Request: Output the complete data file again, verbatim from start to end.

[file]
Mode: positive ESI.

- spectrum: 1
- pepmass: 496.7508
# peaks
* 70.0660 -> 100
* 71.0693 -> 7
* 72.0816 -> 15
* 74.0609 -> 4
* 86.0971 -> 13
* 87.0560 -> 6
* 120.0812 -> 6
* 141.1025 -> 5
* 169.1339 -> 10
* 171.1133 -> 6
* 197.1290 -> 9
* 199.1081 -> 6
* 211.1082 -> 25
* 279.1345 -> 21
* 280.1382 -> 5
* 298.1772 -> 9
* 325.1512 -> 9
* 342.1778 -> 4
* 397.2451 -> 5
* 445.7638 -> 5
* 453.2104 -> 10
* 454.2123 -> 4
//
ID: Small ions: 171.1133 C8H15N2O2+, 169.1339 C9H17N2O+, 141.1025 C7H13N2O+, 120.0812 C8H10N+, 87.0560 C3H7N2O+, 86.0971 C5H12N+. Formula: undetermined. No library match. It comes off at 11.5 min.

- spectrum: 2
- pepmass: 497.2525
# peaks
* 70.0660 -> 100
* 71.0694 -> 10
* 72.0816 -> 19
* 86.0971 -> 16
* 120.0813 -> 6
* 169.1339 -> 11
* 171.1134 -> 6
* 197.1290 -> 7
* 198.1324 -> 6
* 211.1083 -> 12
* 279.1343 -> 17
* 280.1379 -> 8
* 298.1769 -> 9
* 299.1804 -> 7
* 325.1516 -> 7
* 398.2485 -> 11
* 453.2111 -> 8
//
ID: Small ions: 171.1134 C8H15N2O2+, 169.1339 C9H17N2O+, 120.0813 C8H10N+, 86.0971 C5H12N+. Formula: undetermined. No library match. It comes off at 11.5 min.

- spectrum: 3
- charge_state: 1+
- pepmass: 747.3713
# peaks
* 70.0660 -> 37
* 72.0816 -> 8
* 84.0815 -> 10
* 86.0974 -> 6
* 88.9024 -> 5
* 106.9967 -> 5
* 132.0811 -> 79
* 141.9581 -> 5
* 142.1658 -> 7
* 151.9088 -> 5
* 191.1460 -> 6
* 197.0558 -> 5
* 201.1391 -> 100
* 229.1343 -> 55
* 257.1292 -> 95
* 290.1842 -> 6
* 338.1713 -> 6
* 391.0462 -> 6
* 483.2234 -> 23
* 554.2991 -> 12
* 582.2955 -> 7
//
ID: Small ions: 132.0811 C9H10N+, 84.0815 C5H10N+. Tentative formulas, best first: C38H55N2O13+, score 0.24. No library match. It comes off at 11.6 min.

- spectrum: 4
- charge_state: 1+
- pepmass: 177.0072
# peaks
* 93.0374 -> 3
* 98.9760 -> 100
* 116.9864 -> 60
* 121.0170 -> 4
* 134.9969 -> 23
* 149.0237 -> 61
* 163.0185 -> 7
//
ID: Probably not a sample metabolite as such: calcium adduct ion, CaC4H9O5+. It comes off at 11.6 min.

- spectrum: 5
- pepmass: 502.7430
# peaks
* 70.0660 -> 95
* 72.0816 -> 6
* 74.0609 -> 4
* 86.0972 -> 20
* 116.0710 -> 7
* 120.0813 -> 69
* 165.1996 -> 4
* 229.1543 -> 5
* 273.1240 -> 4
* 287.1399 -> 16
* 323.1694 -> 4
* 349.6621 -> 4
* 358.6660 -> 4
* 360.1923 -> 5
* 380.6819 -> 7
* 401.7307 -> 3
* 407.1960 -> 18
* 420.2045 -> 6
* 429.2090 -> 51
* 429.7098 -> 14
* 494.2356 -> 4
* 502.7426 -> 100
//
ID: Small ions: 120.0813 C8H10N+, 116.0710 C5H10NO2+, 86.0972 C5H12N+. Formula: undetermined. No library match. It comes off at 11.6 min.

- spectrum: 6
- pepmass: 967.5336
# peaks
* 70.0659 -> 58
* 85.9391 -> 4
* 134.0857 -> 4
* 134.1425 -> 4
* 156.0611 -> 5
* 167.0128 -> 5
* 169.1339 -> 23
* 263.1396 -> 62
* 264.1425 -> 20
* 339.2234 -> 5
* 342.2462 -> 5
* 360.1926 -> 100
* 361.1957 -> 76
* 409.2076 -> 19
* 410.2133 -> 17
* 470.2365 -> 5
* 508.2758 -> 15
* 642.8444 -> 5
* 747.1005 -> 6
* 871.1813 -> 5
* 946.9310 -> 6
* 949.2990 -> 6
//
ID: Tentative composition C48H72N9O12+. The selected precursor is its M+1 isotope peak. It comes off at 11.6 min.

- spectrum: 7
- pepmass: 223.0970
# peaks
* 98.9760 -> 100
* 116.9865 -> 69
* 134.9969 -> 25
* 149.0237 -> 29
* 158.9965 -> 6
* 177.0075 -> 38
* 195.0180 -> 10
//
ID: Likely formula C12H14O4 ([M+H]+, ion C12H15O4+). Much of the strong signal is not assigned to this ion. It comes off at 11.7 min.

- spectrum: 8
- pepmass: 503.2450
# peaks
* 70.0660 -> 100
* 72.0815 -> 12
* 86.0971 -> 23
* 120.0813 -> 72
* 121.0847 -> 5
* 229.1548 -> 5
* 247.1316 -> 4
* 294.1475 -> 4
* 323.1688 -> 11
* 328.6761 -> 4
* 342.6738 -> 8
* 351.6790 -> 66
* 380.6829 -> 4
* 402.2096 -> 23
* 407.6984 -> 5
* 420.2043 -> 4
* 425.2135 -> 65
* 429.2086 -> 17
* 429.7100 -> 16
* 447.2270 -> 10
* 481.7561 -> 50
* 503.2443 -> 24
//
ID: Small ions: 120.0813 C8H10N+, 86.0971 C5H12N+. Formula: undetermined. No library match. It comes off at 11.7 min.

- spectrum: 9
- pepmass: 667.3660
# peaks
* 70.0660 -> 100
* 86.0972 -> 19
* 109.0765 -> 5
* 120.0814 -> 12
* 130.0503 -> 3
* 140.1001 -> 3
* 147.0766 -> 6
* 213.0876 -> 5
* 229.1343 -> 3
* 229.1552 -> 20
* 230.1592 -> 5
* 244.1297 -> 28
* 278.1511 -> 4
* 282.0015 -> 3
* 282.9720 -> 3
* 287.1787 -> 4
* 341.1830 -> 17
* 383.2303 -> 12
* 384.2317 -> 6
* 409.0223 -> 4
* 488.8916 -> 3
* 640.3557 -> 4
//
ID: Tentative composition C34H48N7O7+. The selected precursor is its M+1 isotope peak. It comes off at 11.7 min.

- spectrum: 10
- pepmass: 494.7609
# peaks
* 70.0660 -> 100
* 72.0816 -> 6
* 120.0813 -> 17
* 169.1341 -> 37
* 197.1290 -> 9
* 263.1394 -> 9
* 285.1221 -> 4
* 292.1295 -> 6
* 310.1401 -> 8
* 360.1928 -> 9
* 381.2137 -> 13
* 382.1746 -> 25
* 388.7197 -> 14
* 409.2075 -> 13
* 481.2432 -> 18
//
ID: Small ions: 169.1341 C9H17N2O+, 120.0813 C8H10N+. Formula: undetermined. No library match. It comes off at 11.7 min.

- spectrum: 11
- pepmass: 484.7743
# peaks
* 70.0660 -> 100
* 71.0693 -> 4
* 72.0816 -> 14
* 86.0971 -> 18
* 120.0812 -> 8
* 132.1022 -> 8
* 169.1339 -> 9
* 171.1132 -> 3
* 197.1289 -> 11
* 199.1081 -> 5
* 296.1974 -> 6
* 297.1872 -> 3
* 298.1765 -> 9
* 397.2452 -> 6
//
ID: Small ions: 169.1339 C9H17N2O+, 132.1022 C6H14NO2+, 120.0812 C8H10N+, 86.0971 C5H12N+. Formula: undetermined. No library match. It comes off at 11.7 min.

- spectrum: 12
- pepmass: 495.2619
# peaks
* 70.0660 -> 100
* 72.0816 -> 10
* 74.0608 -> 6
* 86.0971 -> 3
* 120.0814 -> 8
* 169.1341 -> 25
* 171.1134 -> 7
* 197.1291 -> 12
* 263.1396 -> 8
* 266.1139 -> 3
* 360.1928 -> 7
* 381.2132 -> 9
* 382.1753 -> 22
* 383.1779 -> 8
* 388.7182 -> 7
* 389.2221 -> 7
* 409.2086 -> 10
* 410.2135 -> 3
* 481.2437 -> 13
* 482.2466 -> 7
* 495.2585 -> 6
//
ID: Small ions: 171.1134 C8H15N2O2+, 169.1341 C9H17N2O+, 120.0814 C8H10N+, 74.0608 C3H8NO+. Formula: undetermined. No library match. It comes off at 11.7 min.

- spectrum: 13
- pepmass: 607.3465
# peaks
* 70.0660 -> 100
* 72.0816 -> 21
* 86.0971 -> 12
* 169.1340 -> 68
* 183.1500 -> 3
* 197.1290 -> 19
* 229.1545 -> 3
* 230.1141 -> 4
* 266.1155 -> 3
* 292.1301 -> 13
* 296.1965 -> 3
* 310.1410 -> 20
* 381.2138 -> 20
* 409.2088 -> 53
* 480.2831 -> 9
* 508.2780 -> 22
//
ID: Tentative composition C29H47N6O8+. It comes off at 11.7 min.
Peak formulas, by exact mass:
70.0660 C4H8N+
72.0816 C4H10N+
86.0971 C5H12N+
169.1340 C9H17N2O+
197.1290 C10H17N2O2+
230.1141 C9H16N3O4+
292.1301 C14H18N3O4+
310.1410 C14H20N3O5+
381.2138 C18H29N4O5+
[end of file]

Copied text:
Mode: positive ESI.

- spectrum: 1
- pepmass: 496.7508
# peaks
* 70.0660 -> 100
* 71.0693 -> 7
* 72.0816 -> 15
* 74.0609 -> 4
* 86.0971 -> 13
* 87.0560 -> 6
* 120.0812 -> 6
* 141.1025 -> 5
* 169.1339 -> 10
* 171.1133 -> 6
* 197.1290 -> 9
* 199.1081 -> 6
* 211.1082 -> 25
* 279.1345 -> 21
* 280.1382 -> 5
* 298.1772 -> 9
* 325.1512 -> 9
* 342.1778 -> 4
* 397.2451 -> 5
* 445.7638 -> 5
* 453.2104 -> 10
* 454.2123 -> 4
//
ID: Small ions: 171.1133 C8H15N2O2+, 169.1339 C9H17N2O+, 141.1025 C7H13N2O+, 120.0812 C8H10N+, 87.0560 C3H7N2O+, 86.0971 C5H12N+. Formula: undetermined. No library match. It comes off at 11.5 min.

- spectrum: 2
- pepmass: 497.2525
# peaks
* 70.0660 -> 100
* 71.0694 -> 10
* 72.0816 -> 19
* 86.0971 -> 16
* 120.0813 -> 6
* 169.1339 -> 11
* 171.1134 -> 6
* 197.1290 -> 7
* 198.1324 -> 6
* 211.1083 -> 12
* 279.1343 -> 17
* 280.1379 -> 8
* 298.1769 -> 9
* 299.1804 -> 7
* 325.1516 -> 7
* 398.2485 -> 11
* 453.2111 -> 8
//
ID: Small ions: 171.1134 C8H15N2O2+, 169.1339 C9H17N2O+, 120.0813 C8H10N+, 86.0971 C5H12N+. Formula: undetermined. No library match. It comes off at 11.5 min.

- spectrum: 3
- charge_state: 1+
- pepmass: 747.3713
# peaks
* 70.0660 -> 37
* 72.0816 -> 8
* 84.0815 -> 10
* 86.0974 -> 6
* 88.9024 -> 5
* 106.9967 -> 5
* 132.0811 -> 79
* 141.9581 -> 5
* 142.1658 -> 7
* 151.9088 -> 5
* 191.1460 -> 6
* 197.0558 -> 5
* 201.1391 -> 100
* 229.1343 -> 55
* 257.1292 -> 95
* 290.1842 -> 6
* 338.1713 -> 6
* 391.0462 -> 6
* 483.2234 -> 23
* 554.2991 -> 12
* 582.2955 -> 7
//
ID: Small ions: 132.0811 C9H10N+, 84.0815 C5H10N+. Tentative formulas, best first: C38H55N2O13+, score 0.24. No library match. It comes off at 11.6 min.

- spectrum: 4
- charge_state: 1+
- pepmass: 177.0072
# peaks
* 93.0374 -> 3
* 98.9760 -> 100
* 116.9864 -> 60
* 121.0170 -> 4
* 134.9969 -> 23
* 149.0237 -> 61
* 163.0185 -> 7
//
ID: Probably not a sample metabolite as such: calcium adduct ion, CaC4H9O5+. It comes off at 11.6 min.

- spectrum: 5
- pepmass: 502.7430
# peaks
* 70.0660 -> 95
* 72.0816 -> 6
* 74.0609 -> 4
* 86.0972 -> 20
* 116.0710 -> 7
* 120.0813 -> 69
* 165.1996 -> 4
* 229.1543 -> 5
* 273.1240 -> 4
* 287.1399 -> 16
* 323.1694 -> 4
* 349.6621 -> 4
* 358.6660 -> 4
* 360.1923 -> 5
* 380.6819 -> 7
* 401.7307 -> 3
* 407.1960 -> 18
* 420.2045 -> 6
* 429.2090 -> 51
* 429.7098 -> 14
* 494.2356 -> 4
* 502.7426 -> 100
//
ID: Small ions: 120.0813 C8H10N+, 116.0710 C5H10NO2+, 86.0972 C5H12N+. Formula: undetermined. No library match. It comes off at 11.6 min.

- spectrum: 6
- pepmass: 967.5336
# peaks
* 70.0659 -> 58
* 85.9391 -> 4
* 134.0857 -> 4
* 134.1425 -> 4
* 156.0611 -> 5
* 167.0128 -> 5
* 169.1339 -> 23
* 263.1396 -> 62
* 264.1425 -> 20
* 339.2234 -> 5
* 342.2462 -> 5
* 360.1926 -> 100
* 361.1957 -> 76
* 409.2076 -> 19
* 410.2133 -> 17
* 470.2365 -> 5
* 508.2758 -> 15
* 642.8444 -> 5
* 747.1005 -> 6
* 871.1813 -> 5
* 946.9310 -> 6
* 949.2990 -> 6
//
ID: Tentative composition C48H72N9O12+. The selected precursor is its M+1 isotope peak. It comes off at 11.6 min.

- spectrum: 7
- pepmass: 223.0970
# peaks
* 98.9760 -> 100
* 116.9865 -> 69
* 134.9969 -> 25
* 149.0237 -> 29
* 158.9965 -> 6
* 177.0075 -> 38
* 195.0180 -> 10
//
ID: Likely formula C12H14O4 ([M+H]+, ion C12H15O4+). Much of the strong signal is not assigned to this ion. It comes off at 11.7 min.

- spectrum: 8
- pepmass: 503.2450
# peaks
* 70.0660 -> 100
* 72.0815 -> 12
* 86.0971 -> 23
* 120.0813 -> 72
* 121.0847 -> 5
* 229.1548 -> 5
* 247.1316 -> 4
* 294.1475 -> 4
* 323.1688 -> 11
* 328.6761 -> 4
* 342.6738 -> 8
* 351.6790 -> 66
* 380.6829 -> 4
* 402.2096 -> 23
* 407.6984 -> 5
* 420.2043 -> 4
* 425.2135 -> 65
* 429.2086 -> 17
* 429.7100 -> 16
* 447.2270 -> 10
* 481.7561 -> 50
* 503.2443 -> 24
//
ID: Small ions: 120.0813 C8H10N+, 86.0971 C5H12N+. Formula: undetermined. No library match. It comes off at 11.7 min.

- spectrum: 9
- pepmass: 667.3660
# peaks
* 70.0660 -> 100
* 86.0972 -> 19
* 109.0765 -> 5
* 120.0814 -> 12
* 130.0503 -> 3
* 140.1001 -> 3
* 147.0766 -> 6
* 213.0876 -> 5
* 229.1343 -> 3
* 229.1552 -> 20
* 230.1592 -> 5
* 244.1297 -> 28
* 278.1511 -> 4
* 282.0015 -> 3
* 282.9720 -> 3
* 287.1787 -> 4
* 341.1830 -> 17
* 383.2303 -> 12
* 384.2317 -> 6
* 409.0223 -> 4
* 488.8916 -> 3
* 640.3557 -> 4
//
ID: Tentative composition C34H48N7O7+. The selected precursor is its M+1 isotope peak. It comes off at 11.7 min.

- spectrum: 10
- pepmass: 494.7609
# peaks
* 70.0660 -> 100
* 72.0816 -> 6
* 120.0813 -> 17
* 169.1341 -> 37
* 197.1290 -> 9
* 263.1394 -> 9
* 285.1221 -> 4
* 292.1295 -> 6
* 310.1401 -> 8
* 360.1928 -> 9
* 381.2137 -> 13
* 382.1746 -> 25
* 388.7197 -> 14
* 409.2075 -> 13
* 481.2432 -> 18
//
ID: Small ions: 169.1341 C9H17N2O+, 120.0813 C8H10N+. Formula: undetermined. No library match. It comes off at 11.7 min.

- spectrum: 11
- pepmass: 484.7743
# peaks
* 70.0660 -> 100
* 71.0693 -> 4
* 72.0816 -> 14
* 86.0971 -> 18
* 120.0812 -> 8
* 132.1022 -> 8
* 169.1339 -> 9
* 171.1132 -> 3
* 197.1289 -> 11
* 199.1081 -> 5
* 296.1974 -> 6
* 297.1872 -> 3
* 298.1765 -> 9
* 397.2452 -> 6
//
ID: Small ions: 169.1339 C9H17N2O+, 132.1022 C6H14NO2+, 120.0812 C8H10N+, 86.0971 C5H12N+. Formula: undetermined. No library match. It comes off at 11.7 min.

- spectrum: 12
- pepmass: 495.2619
# peaks
* 70.0660 -> 100
* 72.0816 -> 10
* 74.0608 -> 6
* 86.0971 -> 3
* 120.0814 -> 8
* 169.1341 -> 25
* 171.1134 -> 7
* 197.1291 -> 12
* 263.1396 -> 8
* 266.1139 -> 3
* 360.1928 -> 7
* 381.2132 -> 9
* 382.1753 -> 22
* 383.1779 -> 8
* 388.7182 -> 7
* 389.2221 -> 7
* 409.2086 -> 10
* 410.2135 -> 3
* 481.2437 -> 13
* 482.2466 -> 7
* 495.2585 -> 6
//
ID: Small ions: 171.1134 C8H15N2O2+, 169.1341 C9H17N2O+, 120.0814 C8H10N+, 74.0608 C3H8NO+. Formula: undetermined. No library match. It comes off at 11.7 min.

- spectrum: 13
- pepmass: 607.3465
# peaks
* 70.0660 -> 100
* 72.0816 -> 21
* 86.0971 -> 12
* 169.1340 -> 68
* 183.1500 -> 3
* 197.1290 -> 19
* 229.1545 -> 3
* 230.1141 -> 4
* 266.1155 -> 3
* 292.1301 -> 13
* 296.1965 -> 3
* 310.1410 -> 20
* 381.2138 -> 20
* 409.2088 -> 53
* 480.2831 -> 9
* 508.2780 -> 22
//
ID: Tentative composition C29H47N6O8+. It comes off at 11.7 min.
Peak formulas, by exact mass:
70.0660 C4H8N+
72.0816 C4H10N+
86.0971 C5H12N+
169.1340 C9H17N2O+
197.1290 C10H17N2O2+
230.1141 C9H16N3O4+
292.1301 C14H18N3O4+
310.1410 C14H20N3O5+
381.2138 C18H29N4O5+